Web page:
While learning about homotopy in my Algebraic Topology course I (as someone who is at least aware of higher category theory) noticed that it's possible to define a notion of "homotopy between homotopies":

Let $f,g:X\rightarrow Y$ be continuous maps between topological spaces and $H,K:f\simeq g$ two homotopies from $f$ to $g$ i.e. $H$ and $K$ are continuous maps $X\times I\rightarrow Y$ such that $H(x,0) = > K(x,0)= f(x)$ and $H(x,1) = K(x,1) = g(x)$ for all $x\in X$.

Let $\psi: X\times I\times I\rightarrow Y$ be a continuous map such that for all $x\in X$ and $t\in I$, $\psi(x,t,0) = H(x,t)$ and $\psi(x,t,1) = K(x,t)$. Then $\psi$ can be considered as a homotopy $H\simeq K$ between two homotopies.

Assuming that this is well-behaved with respect to compositions and "morphisms of lower degree" (e.g. interchange law of natural transformations etc), it makes sense to consider the $(\infty, 1)$-category $\text{Top}$ whose objects are topological spaces, 1-morphisms are continuous maps, 2-morphisms are homotopies between continuous maps, 3-morphisms are these homotopies between homotopies I have just defined, and so on...

I asked my lecturer whether adding in these extra "higher homotopies" is useful for doing topology and whether it gives any extra interesting information. He said it is and does, but explaining why is a bit complicated! So, can anyone attempt to explain why we ought to care about these things reasonably simply?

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    $\begingroup$ This is not quite what people usually mean by the $(\infty, 1)$-category of spaces. For various reasons, one usually restricts to CW complexes (or spaces with the homotopy type thereof). $\endgroup$
    – Zhen Lin
    Oct 14, 2015 at 18:01

1 Answer 1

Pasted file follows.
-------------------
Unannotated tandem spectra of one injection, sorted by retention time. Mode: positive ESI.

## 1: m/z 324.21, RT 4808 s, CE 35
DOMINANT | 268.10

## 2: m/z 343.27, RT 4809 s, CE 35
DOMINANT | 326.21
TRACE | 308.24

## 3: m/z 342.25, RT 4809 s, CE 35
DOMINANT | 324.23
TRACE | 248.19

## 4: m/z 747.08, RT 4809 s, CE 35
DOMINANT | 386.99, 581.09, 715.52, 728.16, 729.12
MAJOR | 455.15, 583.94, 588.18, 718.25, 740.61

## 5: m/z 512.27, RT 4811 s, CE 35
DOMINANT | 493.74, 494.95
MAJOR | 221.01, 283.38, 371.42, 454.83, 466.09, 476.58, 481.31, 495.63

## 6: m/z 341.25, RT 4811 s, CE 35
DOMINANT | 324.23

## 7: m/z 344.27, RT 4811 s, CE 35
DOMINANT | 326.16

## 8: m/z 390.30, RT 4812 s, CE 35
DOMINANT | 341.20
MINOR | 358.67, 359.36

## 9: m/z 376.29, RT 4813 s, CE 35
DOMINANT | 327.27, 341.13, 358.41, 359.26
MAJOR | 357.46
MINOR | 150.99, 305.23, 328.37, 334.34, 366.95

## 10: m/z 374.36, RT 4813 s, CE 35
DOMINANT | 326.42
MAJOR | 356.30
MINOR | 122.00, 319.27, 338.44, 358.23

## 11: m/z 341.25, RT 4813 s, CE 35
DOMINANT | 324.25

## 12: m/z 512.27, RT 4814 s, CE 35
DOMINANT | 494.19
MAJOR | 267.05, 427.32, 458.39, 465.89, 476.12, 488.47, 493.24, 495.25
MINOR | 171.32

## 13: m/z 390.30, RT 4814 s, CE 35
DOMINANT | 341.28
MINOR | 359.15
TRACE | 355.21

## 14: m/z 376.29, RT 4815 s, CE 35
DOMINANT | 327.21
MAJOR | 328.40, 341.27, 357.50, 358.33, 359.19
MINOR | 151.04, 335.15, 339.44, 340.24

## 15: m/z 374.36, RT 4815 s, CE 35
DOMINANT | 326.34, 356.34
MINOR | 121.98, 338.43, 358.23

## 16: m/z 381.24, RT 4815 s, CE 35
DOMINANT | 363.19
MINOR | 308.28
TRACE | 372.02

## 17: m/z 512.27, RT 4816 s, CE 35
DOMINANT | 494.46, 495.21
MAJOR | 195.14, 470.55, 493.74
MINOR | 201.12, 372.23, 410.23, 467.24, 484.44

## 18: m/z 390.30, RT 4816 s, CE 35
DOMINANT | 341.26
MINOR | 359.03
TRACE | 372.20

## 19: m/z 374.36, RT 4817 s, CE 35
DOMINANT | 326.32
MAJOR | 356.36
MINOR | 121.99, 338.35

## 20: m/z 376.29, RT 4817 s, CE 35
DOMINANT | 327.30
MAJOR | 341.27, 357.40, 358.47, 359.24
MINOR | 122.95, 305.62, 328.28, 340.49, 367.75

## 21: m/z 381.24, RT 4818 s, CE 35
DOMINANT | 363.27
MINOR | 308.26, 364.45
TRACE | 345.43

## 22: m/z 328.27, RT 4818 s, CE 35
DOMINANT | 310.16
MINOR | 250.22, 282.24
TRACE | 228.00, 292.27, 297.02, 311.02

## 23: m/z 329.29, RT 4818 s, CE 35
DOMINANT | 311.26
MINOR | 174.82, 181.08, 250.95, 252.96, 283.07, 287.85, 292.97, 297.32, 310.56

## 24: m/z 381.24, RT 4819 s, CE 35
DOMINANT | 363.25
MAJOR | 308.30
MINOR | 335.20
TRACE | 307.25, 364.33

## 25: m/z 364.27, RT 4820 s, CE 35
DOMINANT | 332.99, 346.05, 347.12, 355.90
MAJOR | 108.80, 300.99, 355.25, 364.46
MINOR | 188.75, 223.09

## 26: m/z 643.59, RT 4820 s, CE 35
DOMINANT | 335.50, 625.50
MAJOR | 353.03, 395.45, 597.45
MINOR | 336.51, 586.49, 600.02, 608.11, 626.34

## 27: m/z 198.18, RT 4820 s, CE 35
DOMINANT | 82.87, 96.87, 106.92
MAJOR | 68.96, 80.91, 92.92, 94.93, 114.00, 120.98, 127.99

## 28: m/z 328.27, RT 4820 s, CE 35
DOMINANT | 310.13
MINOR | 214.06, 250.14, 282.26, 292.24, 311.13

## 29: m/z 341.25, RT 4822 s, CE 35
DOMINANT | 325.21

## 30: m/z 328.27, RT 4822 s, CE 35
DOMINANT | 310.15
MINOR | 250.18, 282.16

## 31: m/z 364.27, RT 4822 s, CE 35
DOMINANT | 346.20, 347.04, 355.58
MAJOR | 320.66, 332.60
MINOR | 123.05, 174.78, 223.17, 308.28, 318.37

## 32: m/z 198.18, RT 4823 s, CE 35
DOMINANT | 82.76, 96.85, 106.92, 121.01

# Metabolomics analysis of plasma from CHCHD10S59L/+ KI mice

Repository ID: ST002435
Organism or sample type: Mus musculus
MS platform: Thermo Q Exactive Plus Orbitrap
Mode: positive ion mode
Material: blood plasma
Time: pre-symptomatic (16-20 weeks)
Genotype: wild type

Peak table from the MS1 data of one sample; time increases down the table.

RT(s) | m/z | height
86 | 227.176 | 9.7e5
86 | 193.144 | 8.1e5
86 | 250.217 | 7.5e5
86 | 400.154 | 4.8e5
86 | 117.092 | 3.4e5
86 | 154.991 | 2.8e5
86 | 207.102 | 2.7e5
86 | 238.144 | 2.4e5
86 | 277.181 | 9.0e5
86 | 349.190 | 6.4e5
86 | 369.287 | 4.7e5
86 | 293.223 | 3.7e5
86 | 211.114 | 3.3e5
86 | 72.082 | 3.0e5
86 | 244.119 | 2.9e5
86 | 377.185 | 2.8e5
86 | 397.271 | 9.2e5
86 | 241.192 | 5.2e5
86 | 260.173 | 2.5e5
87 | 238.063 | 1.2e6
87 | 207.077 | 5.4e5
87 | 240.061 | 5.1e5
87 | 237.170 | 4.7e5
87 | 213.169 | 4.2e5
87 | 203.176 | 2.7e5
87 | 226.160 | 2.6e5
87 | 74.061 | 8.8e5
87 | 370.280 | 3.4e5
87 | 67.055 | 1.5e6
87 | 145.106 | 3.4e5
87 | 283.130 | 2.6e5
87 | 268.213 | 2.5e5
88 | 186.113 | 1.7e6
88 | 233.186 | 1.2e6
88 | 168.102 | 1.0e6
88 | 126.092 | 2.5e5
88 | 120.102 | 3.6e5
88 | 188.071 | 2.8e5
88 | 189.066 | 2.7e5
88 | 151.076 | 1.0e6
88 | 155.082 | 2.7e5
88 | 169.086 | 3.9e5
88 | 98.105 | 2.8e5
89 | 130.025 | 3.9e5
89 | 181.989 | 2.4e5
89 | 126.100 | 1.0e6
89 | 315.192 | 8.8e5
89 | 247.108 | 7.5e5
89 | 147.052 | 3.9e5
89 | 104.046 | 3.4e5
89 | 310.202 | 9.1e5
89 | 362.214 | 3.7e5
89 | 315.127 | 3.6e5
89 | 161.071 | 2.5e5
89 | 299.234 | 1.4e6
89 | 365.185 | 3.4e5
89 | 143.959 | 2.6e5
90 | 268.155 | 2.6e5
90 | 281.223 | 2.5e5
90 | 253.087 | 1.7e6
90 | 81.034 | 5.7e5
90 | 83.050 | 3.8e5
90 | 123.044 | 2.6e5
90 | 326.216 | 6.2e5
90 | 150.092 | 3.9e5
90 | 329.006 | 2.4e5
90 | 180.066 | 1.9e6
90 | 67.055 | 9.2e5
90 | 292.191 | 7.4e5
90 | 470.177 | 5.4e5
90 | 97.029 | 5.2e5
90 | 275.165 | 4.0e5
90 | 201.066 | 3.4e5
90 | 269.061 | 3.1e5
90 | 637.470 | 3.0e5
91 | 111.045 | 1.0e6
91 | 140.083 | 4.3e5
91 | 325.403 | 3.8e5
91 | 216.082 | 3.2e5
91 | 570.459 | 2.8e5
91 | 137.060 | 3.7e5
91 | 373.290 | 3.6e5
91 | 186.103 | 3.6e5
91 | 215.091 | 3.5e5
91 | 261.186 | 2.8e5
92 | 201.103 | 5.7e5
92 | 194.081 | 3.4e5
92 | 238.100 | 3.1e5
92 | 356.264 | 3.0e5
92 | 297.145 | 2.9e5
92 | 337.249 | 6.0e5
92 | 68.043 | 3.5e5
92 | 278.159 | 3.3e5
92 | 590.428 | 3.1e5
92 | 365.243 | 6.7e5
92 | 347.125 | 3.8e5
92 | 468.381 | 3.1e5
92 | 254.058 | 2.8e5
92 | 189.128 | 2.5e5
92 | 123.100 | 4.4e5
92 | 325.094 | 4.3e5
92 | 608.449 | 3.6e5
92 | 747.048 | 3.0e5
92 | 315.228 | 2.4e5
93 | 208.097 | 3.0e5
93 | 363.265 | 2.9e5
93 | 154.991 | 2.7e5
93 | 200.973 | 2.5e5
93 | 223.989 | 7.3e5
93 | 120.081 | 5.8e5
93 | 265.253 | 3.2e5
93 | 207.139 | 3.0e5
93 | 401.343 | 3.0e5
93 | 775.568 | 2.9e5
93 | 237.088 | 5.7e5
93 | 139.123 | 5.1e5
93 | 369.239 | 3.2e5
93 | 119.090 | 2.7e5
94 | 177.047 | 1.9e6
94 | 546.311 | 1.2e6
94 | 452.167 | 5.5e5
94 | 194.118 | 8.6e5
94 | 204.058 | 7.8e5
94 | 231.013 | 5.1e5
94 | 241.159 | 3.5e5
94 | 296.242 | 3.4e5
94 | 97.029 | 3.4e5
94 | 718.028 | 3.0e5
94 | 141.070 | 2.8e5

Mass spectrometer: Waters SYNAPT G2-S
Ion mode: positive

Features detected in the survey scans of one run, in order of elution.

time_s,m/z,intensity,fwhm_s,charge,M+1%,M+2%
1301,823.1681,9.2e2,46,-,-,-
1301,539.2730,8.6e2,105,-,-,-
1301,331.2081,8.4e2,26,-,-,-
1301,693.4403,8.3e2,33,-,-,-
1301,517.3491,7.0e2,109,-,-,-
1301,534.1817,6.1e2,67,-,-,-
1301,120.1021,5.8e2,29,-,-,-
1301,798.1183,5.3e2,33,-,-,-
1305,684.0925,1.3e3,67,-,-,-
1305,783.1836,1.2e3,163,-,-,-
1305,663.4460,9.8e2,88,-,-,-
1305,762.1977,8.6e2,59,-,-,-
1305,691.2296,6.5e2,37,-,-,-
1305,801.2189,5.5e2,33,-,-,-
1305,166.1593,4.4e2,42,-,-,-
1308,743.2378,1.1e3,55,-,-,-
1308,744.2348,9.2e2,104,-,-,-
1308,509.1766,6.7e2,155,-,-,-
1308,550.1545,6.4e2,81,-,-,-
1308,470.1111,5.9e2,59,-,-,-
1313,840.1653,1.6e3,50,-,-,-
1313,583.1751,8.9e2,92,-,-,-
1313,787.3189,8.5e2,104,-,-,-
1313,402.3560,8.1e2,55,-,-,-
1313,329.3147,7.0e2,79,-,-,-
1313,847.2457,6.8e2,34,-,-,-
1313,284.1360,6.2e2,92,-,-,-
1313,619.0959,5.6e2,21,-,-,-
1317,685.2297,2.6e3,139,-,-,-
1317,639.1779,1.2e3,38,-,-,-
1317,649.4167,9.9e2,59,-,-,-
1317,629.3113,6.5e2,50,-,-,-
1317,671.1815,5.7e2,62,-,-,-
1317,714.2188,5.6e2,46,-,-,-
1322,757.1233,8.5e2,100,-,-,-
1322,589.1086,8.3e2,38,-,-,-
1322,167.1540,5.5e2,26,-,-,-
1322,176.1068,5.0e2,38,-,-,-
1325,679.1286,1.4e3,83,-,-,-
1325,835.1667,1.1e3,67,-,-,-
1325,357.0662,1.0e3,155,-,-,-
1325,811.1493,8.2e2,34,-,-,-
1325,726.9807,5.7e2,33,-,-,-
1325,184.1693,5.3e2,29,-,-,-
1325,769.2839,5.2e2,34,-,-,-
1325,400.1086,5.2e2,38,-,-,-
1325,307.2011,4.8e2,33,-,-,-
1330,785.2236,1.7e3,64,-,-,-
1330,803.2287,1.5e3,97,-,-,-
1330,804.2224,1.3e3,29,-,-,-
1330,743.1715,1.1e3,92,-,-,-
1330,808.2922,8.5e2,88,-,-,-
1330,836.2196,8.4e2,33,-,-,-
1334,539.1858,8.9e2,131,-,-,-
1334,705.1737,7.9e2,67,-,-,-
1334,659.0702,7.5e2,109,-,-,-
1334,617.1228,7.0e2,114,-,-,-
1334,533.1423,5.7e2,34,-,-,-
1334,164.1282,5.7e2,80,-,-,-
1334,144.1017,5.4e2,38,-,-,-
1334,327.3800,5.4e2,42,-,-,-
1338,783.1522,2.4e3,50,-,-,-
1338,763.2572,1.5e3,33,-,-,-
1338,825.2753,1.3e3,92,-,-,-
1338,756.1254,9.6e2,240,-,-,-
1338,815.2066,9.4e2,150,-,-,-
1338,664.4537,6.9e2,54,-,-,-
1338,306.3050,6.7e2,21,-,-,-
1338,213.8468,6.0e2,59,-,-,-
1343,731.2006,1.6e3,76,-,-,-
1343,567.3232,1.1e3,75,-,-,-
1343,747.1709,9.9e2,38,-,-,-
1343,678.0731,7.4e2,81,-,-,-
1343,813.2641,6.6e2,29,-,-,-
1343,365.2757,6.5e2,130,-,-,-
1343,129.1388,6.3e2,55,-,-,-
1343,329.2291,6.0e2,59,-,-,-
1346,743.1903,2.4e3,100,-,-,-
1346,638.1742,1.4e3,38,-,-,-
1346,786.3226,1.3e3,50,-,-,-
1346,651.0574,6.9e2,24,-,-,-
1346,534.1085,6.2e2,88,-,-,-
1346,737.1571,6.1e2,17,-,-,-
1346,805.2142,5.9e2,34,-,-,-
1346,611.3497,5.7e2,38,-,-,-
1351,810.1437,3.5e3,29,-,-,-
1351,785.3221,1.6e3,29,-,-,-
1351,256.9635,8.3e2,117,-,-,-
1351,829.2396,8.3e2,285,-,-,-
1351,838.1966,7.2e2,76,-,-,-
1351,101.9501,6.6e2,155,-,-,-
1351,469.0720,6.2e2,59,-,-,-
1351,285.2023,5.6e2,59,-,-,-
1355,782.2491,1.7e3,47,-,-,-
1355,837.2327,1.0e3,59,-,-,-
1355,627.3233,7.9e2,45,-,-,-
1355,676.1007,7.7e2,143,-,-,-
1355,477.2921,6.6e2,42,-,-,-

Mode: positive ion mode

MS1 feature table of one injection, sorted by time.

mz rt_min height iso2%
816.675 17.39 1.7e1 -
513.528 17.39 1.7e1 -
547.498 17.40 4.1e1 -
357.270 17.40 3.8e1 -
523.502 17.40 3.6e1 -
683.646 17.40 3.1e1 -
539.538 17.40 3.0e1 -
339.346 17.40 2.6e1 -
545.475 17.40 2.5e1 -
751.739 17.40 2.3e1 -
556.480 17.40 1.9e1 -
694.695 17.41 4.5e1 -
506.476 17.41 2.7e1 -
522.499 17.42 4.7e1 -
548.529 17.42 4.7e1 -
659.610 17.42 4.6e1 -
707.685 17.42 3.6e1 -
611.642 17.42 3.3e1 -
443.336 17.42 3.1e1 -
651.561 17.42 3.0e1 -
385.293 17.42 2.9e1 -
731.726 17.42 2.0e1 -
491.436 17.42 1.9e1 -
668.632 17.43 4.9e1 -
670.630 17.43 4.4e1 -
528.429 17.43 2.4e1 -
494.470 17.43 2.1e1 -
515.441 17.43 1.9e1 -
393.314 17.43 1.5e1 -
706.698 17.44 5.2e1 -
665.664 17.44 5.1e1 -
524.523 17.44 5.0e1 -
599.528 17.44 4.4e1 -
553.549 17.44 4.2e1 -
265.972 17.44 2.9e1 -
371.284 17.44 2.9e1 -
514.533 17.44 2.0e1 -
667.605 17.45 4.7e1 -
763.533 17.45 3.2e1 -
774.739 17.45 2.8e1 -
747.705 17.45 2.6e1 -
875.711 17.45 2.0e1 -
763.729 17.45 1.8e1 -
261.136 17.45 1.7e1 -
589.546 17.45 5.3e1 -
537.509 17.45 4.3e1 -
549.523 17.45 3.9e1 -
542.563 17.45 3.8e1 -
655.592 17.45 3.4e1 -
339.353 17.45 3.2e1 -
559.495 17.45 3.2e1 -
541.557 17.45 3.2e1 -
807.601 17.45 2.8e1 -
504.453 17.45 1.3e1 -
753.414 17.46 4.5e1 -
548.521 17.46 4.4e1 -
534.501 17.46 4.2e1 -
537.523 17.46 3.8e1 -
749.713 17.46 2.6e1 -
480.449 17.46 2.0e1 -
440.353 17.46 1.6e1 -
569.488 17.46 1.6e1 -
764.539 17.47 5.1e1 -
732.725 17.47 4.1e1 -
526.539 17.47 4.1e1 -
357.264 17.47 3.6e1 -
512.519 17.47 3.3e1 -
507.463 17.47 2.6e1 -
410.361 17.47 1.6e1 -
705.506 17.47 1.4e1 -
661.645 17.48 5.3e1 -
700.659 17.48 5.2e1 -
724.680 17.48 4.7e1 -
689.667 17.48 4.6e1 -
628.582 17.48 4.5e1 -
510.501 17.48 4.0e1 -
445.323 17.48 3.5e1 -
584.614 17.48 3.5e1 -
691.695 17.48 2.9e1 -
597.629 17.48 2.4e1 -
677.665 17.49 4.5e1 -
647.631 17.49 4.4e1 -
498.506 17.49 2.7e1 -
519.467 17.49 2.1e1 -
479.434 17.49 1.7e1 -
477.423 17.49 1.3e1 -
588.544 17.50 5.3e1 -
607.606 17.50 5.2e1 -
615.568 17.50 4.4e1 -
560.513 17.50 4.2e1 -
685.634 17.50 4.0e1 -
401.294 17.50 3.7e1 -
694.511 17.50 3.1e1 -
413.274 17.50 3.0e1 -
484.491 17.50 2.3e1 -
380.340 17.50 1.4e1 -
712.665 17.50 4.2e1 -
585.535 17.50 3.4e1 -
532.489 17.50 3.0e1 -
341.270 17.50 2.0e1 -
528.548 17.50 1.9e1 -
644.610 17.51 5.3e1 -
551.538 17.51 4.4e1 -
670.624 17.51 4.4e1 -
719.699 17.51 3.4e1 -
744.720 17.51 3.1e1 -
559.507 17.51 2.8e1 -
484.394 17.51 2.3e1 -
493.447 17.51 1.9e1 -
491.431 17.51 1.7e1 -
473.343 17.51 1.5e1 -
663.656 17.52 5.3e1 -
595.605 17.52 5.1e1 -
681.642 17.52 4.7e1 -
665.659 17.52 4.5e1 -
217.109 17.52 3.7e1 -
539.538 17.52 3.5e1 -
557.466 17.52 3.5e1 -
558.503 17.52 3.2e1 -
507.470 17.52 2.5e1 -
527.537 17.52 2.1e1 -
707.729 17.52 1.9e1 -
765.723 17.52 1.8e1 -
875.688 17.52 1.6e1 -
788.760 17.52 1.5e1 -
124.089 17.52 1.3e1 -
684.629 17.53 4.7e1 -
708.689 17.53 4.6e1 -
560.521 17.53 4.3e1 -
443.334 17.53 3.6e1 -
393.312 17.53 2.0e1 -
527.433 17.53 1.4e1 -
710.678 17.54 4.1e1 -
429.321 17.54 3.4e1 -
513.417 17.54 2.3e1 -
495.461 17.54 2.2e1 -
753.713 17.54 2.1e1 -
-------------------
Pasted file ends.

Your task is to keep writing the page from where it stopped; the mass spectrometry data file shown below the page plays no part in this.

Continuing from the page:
The $(\infty, 1)$-category to really care about is the $(\infty, 1)$-category of (weak) homotopy types, which can be obtained from what you wrote down by restricting attention to spaces with the homotopy type of CW complexes. This gets rid of a bunch of pathological objects like the homotopy type of the Cantor set.

This $(\infty, 1)$-category, which I'll call $\text{Space}$, has the same relationship to $(\infty, 1)$-category theory as $\text{Set}$ has to ordinary category theory: namely, in the same way that an ordinary (locally small) category is a category enriched over sets, an $(\infty, 1)$-category is a category enriched over weak homotopy types. Furthermore, in the same way that $\text{Set}$ is the free cocomplete category on a point, $\text{Space}$ is the free homotopy cocomplete $(\infty, 1)$-category on a point.

At a more basic level, a general reason to care about giving things higher categorical structures is to make sense of higher categorical universal properties (such as homotopy colimits, alluded to above).

  • $\begingroup$ Cool! I find the correspondence with Set as the free cocomplete category of terminal category especially interesting. I'm guessing then that topologists think CW complexes are the "proper" spaces for homotopy theory in part because of this nice relationship? Would the category I described - with all topological spaces - not arise as some sort of similar cocompletion? $\endgroup$
    – Alex Saad
    Oct 15, 2015 at 14:04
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    $\begingroup$ Actually cubical methods for $(\infty.1)$-categories would intuitively have advantages, due to the easy expression of compositions in all dimensions, and because of the rule $I^m \times I^n = I^{m+n}$, which my work has led to nice monoidal closed structures. But nobody seems to experiment with or evaluate that idea! For crossed complexes $C,D$ the crossed complex $CRS(C,D)$ incorporates morphisms and higher homotopies, in a strict, or at least monoidal closed, context. It is set up via cubical methods. $\endgroup$ Oct 15, 2015 at 14:30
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    $\begingroup$ @Alex: the significance of CW complexes is precisely that they're the sort of spaces you can get by repeatedly taking certain homotopy colimits starting from a point (in fact homotopy cofibers). A procedure like this will never get you e.g. the homotopy type of the Cantor set. $\endgroup$ Oct 15, 2015 at 16:57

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